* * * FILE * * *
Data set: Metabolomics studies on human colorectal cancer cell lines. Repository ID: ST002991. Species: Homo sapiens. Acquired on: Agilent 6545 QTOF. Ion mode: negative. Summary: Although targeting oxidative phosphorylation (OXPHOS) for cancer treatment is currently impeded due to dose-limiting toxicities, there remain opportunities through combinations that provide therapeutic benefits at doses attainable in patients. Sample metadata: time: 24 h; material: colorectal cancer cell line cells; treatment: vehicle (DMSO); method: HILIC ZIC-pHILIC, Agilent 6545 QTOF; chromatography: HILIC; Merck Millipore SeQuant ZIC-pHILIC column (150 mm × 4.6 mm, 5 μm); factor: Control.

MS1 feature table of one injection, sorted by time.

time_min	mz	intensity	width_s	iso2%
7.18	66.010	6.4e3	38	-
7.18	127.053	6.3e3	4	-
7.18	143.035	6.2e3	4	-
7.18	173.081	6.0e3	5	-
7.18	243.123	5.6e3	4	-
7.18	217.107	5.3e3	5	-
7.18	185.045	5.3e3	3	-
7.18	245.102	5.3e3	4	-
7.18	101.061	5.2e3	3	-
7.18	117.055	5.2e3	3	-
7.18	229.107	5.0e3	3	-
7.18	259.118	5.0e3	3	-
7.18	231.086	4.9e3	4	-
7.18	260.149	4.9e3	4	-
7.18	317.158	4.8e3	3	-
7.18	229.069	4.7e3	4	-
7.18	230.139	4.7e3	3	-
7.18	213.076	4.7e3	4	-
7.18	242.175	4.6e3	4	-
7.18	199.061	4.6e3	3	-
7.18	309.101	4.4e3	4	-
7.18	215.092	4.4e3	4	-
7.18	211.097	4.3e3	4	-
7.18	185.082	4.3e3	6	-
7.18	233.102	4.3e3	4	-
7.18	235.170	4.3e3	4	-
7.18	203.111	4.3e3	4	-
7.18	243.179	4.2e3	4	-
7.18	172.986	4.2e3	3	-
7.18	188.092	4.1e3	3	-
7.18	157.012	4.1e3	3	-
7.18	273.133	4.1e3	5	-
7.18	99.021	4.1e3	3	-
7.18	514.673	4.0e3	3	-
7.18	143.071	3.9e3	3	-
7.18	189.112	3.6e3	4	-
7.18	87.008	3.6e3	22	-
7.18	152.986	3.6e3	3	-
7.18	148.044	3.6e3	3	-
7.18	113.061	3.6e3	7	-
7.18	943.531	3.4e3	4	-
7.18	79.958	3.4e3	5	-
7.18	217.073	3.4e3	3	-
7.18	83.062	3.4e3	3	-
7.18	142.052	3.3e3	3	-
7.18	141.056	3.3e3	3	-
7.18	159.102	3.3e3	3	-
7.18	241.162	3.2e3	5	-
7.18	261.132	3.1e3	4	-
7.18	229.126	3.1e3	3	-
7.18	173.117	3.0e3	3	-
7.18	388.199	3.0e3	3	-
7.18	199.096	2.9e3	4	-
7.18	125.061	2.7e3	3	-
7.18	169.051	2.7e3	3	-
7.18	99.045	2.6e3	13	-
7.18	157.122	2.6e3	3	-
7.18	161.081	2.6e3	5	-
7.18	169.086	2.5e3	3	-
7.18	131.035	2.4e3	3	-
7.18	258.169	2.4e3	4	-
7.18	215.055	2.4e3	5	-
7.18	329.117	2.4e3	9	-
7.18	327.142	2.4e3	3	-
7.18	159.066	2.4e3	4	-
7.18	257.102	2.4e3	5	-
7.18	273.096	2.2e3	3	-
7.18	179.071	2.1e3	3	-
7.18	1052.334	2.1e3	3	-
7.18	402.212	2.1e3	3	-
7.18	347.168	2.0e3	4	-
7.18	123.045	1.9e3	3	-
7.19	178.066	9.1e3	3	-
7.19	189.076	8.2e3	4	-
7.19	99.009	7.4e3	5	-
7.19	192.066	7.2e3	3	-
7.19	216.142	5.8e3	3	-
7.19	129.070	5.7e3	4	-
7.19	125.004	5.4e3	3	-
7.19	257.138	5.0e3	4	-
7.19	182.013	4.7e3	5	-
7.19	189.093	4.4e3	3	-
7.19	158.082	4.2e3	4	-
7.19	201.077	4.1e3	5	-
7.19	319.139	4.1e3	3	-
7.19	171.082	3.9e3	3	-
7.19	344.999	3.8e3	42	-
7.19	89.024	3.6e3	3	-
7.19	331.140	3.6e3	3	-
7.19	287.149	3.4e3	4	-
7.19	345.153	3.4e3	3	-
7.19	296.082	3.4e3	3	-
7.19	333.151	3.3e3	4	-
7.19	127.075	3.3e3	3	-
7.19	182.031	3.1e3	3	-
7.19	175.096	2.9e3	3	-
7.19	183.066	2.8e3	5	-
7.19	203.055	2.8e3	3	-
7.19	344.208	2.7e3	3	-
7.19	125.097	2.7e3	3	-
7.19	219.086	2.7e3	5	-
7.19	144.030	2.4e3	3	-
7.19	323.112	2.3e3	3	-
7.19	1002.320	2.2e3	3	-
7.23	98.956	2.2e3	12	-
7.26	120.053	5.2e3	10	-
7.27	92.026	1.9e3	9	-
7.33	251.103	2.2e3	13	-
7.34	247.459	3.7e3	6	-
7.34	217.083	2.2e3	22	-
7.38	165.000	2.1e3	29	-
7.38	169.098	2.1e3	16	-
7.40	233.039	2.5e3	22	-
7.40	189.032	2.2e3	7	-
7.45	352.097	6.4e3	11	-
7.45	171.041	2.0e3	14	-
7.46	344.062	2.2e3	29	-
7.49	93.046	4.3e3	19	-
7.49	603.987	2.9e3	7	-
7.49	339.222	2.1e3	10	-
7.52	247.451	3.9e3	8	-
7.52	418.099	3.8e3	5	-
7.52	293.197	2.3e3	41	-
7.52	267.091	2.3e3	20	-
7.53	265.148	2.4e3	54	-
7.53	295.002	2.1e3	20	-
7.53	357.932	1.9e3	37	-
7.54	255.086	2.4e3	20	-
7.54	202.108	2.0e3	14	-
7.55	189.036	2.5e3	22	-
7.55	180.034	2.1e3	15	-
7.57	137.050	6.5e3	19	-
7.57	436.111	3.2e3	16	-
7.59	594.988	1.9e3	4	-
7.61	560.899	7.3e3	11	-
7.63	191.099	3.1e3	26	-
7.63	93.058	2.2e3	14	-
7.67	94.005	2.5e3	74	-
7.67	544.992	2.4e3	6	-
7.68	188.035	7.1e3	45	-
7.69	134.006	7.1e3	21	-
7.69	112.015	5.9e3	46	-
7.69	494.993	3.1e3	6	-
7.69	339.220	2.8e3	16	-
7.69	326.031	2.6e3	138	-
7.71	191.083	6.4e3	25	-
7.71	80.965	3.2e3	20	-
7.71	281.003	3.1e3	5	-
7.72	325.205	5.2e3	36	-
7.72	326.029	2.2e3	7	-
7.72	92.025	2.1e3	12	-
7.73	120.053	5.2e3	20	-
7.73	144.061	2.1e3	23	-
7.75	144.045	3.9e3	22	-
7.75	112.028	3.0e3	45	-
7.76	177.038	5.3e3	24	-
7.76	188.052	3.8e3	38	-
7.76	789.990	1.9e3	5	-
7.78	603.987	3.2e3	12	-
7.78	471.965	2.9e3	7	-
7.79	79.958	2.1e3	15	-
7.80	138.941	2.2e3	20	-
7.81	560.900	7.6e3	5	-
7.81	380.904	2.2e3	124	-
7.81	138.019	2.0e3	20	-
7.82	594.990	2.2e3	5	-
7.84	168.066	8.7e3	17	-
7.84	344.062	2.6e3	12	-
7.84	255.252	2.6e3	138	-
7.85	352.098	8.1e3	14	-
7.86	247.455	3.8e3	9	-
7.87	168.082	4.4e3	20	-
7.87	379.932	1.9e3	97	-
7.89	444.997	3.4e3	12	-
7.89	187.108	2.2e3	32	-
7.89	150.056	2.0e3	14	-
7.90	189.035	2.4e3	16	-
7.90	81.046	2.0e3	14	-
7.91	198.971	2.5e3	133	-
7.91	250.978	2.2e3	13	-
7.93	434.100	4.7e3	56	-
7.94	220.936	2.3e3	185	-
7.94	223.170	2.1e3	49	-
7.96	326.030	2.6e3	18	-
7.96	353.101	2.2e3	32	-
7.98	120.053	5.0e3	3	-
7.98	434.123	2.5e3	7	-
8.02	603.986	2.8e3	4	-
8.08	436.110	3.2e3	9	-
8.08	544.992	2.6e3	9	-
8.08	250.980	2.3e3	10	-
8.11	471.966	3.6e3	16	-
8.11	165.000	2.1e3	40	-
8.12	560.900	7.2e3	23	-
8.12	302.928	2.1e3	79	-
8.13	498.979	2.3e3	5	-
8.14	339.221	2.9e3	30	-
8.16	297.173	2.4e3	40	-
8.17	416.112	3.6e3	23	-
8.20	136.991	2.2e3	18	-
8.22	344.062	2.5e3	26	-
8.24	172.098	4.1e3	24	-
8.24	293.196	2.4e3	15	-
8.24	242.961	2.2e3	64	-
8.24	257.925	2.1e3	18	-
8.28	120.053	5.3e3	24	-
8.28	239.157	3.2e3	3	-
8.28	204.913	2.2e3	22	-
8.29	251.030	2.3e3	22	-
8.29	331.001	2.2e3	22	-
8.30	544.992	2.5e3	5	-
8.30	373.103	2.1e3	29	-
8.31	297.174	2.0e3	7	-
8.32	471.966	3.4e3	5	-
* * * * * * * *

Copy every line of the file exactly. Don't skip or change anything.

Data set: Metabolomics studies on human colorectal cancer cell lines. Repository ID: ST002991. Species: Homo sapiens. Acquired on: Agilent 6545 QTOF. Ion mode: negative. Summary: Although targeting oxidative phosphorylation (OXPHOS) for cancer treatment is currently impeded due to dose-limiting toxicities, there remain opportunities through combinations that provide therapeutic benefits at doses attainable in patients. Sample metadata: time: 24 h; material: colorectal cancer cell line cells; treatment: vehicle (DMSO); method: HILIC ZIC-pHILIC, Agilent 6545 QTOF; chromatography: HILIC; Merck Millipore SeQuant ZIC-pHILIC column (150 mm × 4.6 mm, 5 μm); factor: Control.

MS1 feature table of one injection, sorted by time.

time_min	mz	intensity	width_s	iso2%
7.18	66.010	6.4e3	38	-
7.18	127.053	6.3e3	4	-
7.18	143.035	6.2e3	4	-
7.18	173.081	6.0e3	5	-
7.18	243.123	5.6e3	4	-
7.18	217.107	5.3e3	5	-
7.18	185.045	5.3e3	3	-
7.18	245.102	5.3e3	4	-
7.18	101.061	5.2e3	3	-
7.18	117.055	5.2e3	3	-
7.18	229.107	5.0e3	3	-
7.18	259.118	5.0e3	3	-
7.18	231.086	4.9e3	4	-
7.18	260.149	4.9e3	4	-
7.18	317.158	4.8e3	3	-
7.18	229.069	4.7e3	4	-
7.18	230.139	4.7e3	3	-
7.18	213.076	4.7e3	4	-
7.18	242.175	4.6e3	4	-
7.18	199.061	4.6e3	3	-
7.18	309.101	4.4e3	4	-
7.18	215.092	4.4e3	4	-
7.18	211.097	4.3e3	4	-
7.18	185.082	4.3e3	6	-
7.18	233.102	4.3e3	4	-
7.18	235.170	4.3e3	4	-
7.18	203.111	4.3e3	4	-
7.18	243.179	4.2e3	4	-
7.18	172.986	4.2e3	3	-
7.18	188.092	4.1e3	3	-
7.18	157.012	4.1e3	3	-
7.18	273.133	4.1e3	5	-
7.18	99.021	4.1e3	3	-
7.18	514.673	4.0e3	3	-
7.18	143.071	3.9e3	3	-
7.18	189.112	3.6e3	4	-
7.18	87.008	3.6e3	22	-
7.18	152.986	3.6e3	3	-
7.18	148.044	3.6e3	3	-
7.18	113.061	3.6e3	7	-
7.18	943.531	3.4e3	4	-
7.18	79.958	3.4e3	5	-
7.18	217.073	3.4e3	3	-
7.18	83.062	3.4e3	3	-
7.18	142.052	3.3e3	3	-
7.18	141.056	3.3e3	3	-
7.18	159.102	3.3e3	3	-
7.18	241.162	3.2e3	5	-
7.18	261.132	3.1e3	4	-
7.18	229.126	3.1e3	3	-
7.18	173.117	3.0e3	3	-
7.18	388.199	3.0e3	3	-
7.18	199.096	2.9e3	4	-
7.18	125.061	2.7e3	3	-
7.18	169.051	2.7e3	3	-
7.18	99.045	2.6e3	13	-
7.18	157.122	2.6e3	3	-
7.18	161.081	2.6e3	5	-
7.18	169.086	2.5e3	3	-
7.18	131.035	2.4e3	3	-
7.18	258.169	2.4e3	4	-
7.18	215.055	2.4e3	5	-
7.18	329.117	2.4e3	9	-
7.18	327.142	2.4e3	3	-
7.18	159.066	2.4e3	4	-
7.18	257.102	2.4e3	5	-
7.18	273.096	2.2e3	3	-
7.18	179.071	2.1e3	3	-
7.18	1052.334	2.1e3	3	-
7.18	402.212	2.1e3	3	-
7.18	347.168	2.0e3	4	-
7.18	123.045	1.9e3	3	-
7.19	178.066	9.1e3	3	-
7.19	189.076	8.2e3	4	-
7.19	99.009	7.4e3	5	-
7.19	192.066	7.2e3	3	-
7.19	216.142	5.8e3	3	-
7.19	129.070	5.7e3	4	-
7.19	125.004	5.4e3	3	-
7.19	257.138	5.0e3	4	-
7.19	182.013	4.7e3	5	-
7.19	189.093	4.4e3	3	-
7.19	158.082	4.2e3	4	-
7.19	201.077	4.1e3	5	-
7.19	319.139	4.1e3	3	-
7.19	171.082	3.9e3	3	-
7.19	344.999	3.8e3	42	-
7.19	89.024	3.6e3	3	-
7.19	331.140	3.6e3	3	-
7.19	287.149	3.4e3	4	-
7.19	345.153	3.4e3	3	-
7.19	296.082	3.4e3	3	-
7.19	333.151	3.3e3	4	-
7.19	127.075	3.3e3	3	-
7.19	182.031	3.1e3	3	-
7.19	175.096	2.9e3	3	-
7.19	183.066	2.8e3	5	-
7.19	203.055	2.8e3	3	-
7.19	344.208	2.7e3	3	-
7.19	125.097	2.7e3	3	-
7.19	219.086	2.7e3	5	-
7.19	144.030	2.4e3	3	-
7.19	323.112	2.3e3	3	-
7.19	1002.320	2.2e3	3	-
7.23	98.956	2.2e3	12	-
7.26	120.053	5.2e3	10	-
7.27	92.026	1.9e3	9	-
7.33	251.103	2.2e3	13	-
7.34	247.459	3.7e3	6	-
7.34	217.083	2.2e3	22	-
7.38	165.000	2.1e3	29	-
7.38	169.098	2.1e3	16	-
7.40	233.039	2.5e3	22	-
7.40	189.032	2.2e3	7	-
7.45	352.097	6.4e3	11	-
7.45	171.041	2.0e3	14	-
7.46	344.062	2.2e3	29	-
7.49	93.046	4.3e3	19	-
7.49	603.987	2.9e3	7	-
7.49	339.222	2.1e3	10	-
7.52	247.451	3.9e3	8	-
7.52	418.099	3.8e3	5	-
7.52	293.197	2.3e3	41	-
7.52	267.091	2.3e3	20	-
7.53	265.148	2.4e3	54	-
7.53	295.002	2.1e3	20	-
7.53	357.932	1.9e3	37	-
7.54	255.086	2.4e3	20	-
7.54	202.108	2.0e3	14	-
7.55	189.036	2.5e3	22	-
7.55	180.034	2.1e3	15	-
7.57	137.050	6.5e3	19	-
7.57	436.111	3.2e3	16	-
7.59	594.988	1.9e3	4	-
7.61	560.899	7.3e3	11	-
7.63	191.099	3.1e3	26	-
7.63	93.058	2.2e3	14	-
7.67	94.005	2.5e3	74	-
7.67	544.992	2.4e3	6	-
7.68	188.035	7.1e3	45	-
7.69	134.006	7.1e3	21	-
7.69	112.015	5.9e3	46	-
7.69	494.993	3.1e3	6	-
7.69	339.220	2.8e3	16	-
7.69	326.031	2.6e3	138	-
7.71	191.083	6.4e3	25	-
7.71	80.965	3.2e3	20	-
7.71	281.003	3.1e3	5	-
7.72	325.205	5.2e3	36	-
7.72	326.029	2.2e3	7	-
7.72	92.025	2.1e3	12	-
7.73	120.053	5.2e3	20	-
7.73	144.061	2.1e3	23	-
7.75	144.045	3.9e3	22	-
7.75	112.028	3.0e3	45	-
7.76	177.038	5.3e3	24	-
7.76	188.052	3.8e3	38	-
7.76	789.990	1.9e3	5	-
7.78	603.987	3.2e3	12	-
7.78	471.965	2.9e3	7	-
7.79	79.958	2.1e3	15	-
7.80	138.941	2.2e3	20	-
7.81	560.900	7.6e3	5	-
7.81	380.904	2.2e3	124	-
7.81	138.019	2.0e3	20	-
7.82	594.990	2.2e3	5	-
7.84	168.066	8.7e3	17	-
7.84	344.062	2.6e3	12	-
7.84	255.252	2.6e3	138	-
7.85	352.098	8.1e3	14	-
7.86	247.455	3.8e3	9	-
7.87	168.082	4.4e3	20	-
7.87	379.932	1.9e3	97	-
7.89	444.997	3.4e3	12	-
7.89	187.108	2.2e3	32	-
7.89	150.056	2.0e3	14	-
7.90	189.035	2.4e3	16	-
7.90	81.046	2.0e3	14	-
7.91	198.971	2.5e3	133	-
7.91	250.978	2.2e3	13	-
7.93	434.100	4.7e3	56	-
7.94	220.936	2.3e3	185	-
7.94	223.170	2.1e3	49	-
7.96	326.030	2.6e3	18	-
7.96	353.101	2.2e3	32	-
7.98	120.053	5.0e3	3	-
7.98	434.123	2.5e3	7	-
8.02	603.986	2.8e3	4	-
8.08	436.110	3.2e3	9	-
8.08	544.992	2.6e3	9	-
8.08	250.980	2.3e3	10	-
8.11	471.966	3.6e3	16	-
8.11	165.000	2.1e3	40	-
8.12	560.900	7.2e3	23	-
8.12	302.928	2.1e3	79	-
8.13	498.979	2.3e3	5	-
8.14	339.221	2.9e3	30	-
8.16	297.173	2.4e3	40	-
8.17	416.112	3.6e3	23	-
8.20	136.991	2.2e3	18	-
8.22	344.062	2.5e3	26	-
8.24	172.098	4.1e3	24	-
8.24	293.196	2.4e3	15	-
8.24	242.961	2.2e3	64	-
8.24	257.925	2.1e3	18	-
8.28	120.053	5.3e3	24	-
8.28	239.157	3.2e3	3	-
8.28	204.913	2.2e3	22	-
8.29	251.030	2.3e3	22	-
8.29	331.001	2.2e3	22	-
8.30	544.992	2.5e3	5	-
8.30	373.103	2.1e3	29	-
8.31	297.174	2.0e3	7	-
8.32	471.966	3.4e3	5	-